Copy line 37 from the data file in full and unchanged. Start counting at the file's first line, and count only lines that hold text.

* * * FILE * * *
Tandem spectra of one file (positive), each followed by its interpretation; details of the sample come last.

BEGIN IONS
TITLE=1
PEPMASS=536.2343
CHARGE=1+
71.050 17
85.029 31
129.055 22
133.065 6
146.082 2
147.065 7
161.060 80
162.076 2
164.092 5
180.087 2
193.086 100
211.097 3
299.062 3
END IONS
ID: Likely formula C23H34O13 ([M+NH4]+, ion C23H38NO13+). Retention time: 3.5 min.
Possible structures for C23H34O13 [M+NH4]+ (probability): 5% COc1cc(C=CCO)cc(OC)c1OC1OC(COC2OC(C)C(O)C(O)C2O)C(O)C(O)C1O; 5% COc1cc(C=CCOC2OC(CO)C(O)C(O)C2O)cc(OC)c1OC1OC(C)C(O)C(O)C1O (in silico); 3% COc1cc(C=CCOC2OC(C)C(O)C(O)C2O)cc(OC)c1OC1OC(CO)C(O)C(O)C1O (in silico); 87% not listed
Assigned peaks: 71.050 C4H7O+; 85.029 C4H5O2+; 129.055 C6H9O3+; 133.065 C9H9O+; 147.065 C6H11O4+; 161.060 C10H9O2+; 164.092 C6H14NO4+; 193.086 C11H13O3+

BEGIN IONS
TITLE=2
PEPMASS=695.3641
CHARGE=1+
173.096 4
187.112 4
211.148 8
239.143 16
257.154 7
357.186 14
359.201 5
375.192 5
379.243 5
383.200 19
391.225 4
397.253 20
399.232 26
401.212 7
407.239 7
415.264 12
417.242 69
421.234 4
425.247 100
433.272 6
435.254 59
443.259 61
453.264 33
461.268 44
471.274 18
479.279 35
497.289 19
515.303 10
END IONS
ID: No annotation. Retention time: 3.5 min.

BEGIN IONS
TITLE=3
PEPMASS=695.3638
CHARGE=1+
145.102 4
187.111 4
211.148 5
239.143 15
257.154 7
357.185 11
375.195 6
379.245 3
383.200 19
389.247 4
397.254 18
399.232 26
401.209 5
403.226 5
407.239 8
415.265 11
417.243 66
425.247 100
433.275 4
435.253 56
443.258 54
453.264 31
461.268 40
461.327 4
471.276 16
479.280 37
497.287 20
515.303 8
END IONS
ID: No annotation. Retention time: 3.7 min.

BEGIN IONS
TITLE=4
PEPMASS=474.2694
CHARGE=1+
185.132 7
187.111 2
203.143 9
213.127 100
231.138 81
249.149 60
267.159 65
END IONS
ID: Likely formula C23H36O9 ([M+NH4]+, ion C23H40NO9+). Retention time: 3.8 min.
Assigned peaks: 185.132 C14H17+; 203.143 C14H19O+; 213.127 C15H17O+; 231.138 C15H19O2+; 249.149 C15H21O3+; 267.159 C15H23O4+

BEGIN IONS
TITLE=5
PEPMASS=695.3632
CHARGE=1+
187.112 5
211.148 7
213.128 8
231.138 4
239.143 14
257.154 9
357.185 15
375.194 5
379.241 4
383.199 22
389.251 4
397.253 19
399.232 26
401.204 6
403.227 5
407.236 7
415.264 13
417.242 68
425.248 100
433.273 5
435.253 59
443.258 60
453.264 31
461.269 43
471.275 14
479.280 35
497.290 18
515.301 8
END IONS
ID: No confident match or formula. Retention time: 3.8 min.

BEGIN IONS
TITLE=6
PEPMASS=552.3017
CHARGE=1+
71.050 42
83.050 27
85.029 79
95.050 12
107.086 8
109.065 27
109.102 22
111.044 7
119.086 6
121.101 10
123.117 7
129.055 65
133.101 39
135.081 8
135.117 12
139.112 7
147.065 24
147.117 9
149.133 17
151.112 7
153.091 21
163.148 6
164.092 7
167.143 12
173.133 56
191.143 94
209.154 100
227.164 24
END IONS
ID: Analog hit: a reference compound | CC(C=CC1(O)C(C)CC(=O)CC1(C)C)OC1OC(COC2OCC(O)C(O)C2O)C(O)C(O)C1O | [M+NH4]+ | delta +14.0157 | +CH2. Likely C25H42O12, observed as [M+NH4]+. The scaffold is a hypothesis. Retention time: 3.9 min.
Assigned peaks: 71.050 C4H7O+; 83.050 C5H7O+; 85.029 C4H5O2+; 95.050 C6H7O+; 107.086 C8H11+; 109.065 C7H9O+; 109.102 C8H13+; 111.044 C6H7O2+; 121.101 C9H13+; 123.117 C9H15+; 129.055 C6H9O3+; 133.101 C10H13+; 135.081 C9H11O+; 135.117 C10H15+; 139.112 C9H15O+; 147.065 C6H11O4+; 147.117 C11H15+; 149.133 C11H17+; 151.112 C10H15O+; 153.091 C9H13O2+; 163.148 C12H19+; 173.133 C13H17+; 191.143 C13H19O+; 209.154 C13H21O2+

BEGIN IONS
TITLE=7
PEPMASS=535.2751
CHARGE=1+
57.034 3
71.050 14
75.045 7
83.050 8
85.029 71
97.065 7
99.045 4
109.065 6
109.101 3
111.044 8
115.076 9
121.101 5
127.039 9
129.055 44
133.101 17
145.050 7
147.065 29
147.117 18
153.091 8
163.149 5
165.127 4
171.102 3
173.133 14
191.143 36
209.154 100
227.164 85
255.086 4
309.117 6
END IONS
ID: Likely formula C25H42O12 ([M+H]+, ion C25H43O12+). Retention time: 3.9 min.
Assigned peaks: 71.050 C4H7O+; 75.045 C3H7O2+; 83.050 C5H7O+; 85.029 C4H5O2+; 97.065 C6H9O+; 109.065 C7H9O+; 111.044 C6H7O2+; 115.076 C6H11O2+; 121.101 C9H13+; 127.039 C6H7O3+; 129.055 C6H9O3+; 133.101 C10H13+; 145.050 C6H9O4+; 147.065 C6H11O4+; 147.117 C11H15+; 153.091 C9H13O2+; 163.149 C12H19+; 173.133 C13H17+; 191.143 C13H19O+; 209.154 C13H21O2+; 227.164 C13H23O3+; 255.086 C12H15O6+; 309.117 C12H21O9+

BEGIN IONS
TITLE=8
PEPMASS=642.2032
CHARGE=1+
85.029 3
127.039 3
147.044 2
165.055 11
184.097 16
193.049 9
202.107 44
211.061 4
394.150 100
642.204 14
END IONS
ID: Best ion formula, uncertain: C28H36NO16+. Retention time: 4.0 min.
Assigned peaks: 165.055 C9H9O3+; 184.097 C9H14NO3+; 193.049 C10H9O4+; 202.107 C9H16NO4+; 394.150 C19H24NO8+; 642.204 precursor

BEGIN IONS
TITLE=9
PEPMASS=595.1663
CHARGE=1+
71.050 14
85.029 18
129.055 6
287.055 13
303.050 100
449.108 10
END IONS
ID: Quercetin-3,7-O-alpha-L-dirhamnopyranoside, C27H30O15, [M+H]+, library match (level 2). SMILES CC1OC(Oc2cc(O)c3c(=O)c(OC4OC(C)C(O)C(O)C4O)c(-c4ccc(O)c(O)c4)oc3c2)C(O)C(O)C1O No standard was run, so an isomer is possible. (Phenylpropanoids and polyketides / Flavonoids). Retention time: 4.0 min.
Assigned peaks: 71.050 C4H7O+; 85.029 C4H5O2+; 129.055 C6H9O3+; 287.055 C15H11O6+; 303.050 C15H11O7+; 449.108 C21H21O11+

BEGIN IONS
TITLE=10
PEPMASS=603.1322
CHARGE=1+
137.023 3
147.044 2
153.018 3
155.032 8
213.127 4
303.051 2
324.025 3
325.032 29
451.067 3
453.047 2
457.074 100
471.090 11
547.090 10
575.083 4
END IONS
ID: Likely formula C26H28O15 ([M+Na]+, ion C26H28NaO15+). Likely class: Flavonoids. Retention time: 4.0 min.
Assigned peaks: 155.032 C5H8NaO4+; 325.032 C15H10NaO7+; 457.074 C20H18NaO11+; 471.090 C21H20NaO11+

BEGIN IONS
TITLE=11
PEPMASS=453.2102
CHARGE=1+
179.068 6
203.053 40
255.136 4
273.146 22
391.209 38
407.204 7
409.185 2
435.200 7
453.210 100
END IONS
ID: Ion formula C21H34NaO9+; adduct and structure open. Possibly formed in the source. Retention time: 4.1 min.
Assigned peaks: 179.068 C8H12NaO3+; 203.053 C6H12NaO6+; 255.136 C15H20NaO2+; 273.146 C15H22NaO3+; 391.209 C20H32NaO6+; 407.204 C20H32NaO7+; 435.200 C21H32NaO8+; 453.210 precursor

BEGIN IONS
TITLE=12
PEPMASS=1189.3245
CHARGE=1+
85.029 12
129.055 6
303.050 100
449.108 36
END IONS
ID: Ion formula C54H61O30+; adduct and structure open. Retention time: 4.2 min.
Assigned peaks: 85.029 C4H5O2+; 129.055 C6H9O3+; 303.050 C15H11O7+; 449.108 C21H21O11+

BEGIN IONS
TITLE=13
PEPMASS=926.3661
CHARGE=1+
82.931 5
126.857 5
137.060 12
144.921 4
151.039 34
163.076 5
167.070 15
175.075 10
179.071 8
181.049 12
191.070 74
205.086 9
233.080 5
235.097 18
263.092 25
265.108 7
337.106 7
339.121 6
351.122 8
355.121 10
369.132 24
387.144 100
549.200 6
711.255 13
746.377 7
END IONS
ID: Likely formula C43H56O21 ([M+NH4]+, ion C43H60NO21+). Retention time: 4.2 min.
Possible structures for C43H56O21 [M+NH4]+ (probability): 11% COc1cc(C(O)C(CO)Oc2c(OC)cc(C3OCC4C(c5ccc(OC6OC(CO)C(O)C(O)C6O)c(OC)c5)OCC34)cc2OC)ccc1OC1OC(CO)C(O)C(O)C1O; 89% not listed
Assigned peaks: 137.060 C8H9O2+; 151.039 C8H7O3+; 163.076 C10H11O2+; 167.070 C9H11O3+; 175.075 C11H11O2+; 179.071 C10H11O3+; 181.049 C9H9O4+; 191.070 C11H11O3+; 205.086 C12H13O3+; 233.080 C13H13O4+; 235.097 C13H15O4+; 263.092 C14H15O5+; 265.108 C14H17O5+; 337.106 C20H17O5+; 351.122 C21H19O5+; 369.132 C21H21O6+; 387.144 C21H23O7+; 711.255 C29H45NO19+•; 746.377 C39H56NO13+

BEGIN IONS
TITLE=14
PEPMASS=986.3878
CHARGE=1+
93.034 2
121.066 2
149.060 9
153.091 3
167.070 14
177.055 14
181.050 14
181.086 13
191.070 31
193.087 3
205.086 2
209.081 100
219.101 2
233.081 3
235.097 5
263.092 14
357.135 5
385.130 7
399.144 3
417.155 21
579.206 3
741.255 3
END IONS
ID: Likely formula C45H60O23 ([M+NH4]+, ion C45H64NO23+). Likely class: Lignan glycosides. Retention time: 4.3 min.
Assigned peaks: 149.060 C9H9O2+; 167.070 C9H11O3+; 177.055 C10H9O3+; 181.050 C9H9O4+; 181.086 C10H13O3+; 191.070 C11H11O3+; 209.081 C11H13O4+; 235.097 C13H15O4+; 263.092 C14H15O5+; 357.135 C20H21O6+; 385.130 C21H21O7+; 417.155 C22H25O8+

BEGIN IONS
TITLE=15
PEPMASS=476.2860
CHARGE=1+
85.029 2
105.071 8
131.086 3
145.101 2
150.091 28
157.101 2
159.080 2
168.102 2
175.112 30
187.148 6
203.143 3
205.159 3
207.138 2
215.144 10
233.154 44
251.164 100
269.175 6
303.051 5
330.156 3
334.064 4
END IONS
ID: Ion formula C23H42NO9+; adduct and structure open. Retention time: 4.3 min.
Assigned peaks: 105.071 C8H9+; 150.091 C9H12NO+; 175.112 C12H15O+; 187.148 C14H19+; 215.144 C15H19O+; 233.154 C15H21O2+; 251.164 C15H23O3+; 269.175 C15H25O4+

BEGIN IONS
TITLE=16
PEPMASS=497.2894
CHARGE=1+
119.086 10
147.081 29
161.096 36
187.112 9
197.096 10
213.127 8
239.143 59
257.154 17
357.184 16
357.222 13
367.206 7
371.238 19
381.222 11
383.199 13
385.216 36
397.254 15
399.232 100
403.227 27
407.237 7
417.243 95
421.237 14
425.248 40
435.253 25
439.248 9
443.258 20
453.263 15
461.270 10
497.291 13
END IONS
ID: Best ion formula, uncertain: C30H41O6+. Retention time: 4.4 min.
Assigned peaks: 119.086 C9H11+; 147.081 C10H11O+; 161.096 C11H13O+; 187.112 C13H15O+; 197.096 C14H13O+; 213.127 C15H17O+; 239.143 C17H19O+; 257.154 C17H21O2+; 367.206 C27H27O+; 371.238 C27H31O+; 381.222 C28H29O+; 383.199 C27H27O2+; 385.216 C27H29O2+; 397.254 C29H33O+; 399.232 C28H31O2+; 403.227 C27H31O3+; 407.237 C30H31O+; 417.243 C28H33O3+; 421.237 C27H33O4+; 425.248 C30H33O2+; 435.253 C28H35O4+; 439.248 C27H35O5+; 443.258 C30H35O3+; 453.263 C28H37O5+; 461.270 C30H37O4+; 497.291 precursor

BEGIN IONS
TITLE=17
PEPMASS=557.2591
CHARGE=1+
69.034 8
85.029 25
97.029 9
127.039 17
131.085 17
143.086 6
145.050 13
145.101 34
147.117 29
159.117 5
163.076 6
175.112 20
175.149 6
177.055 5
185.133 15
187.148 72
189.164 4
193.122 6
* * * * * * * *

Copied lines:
391.225 4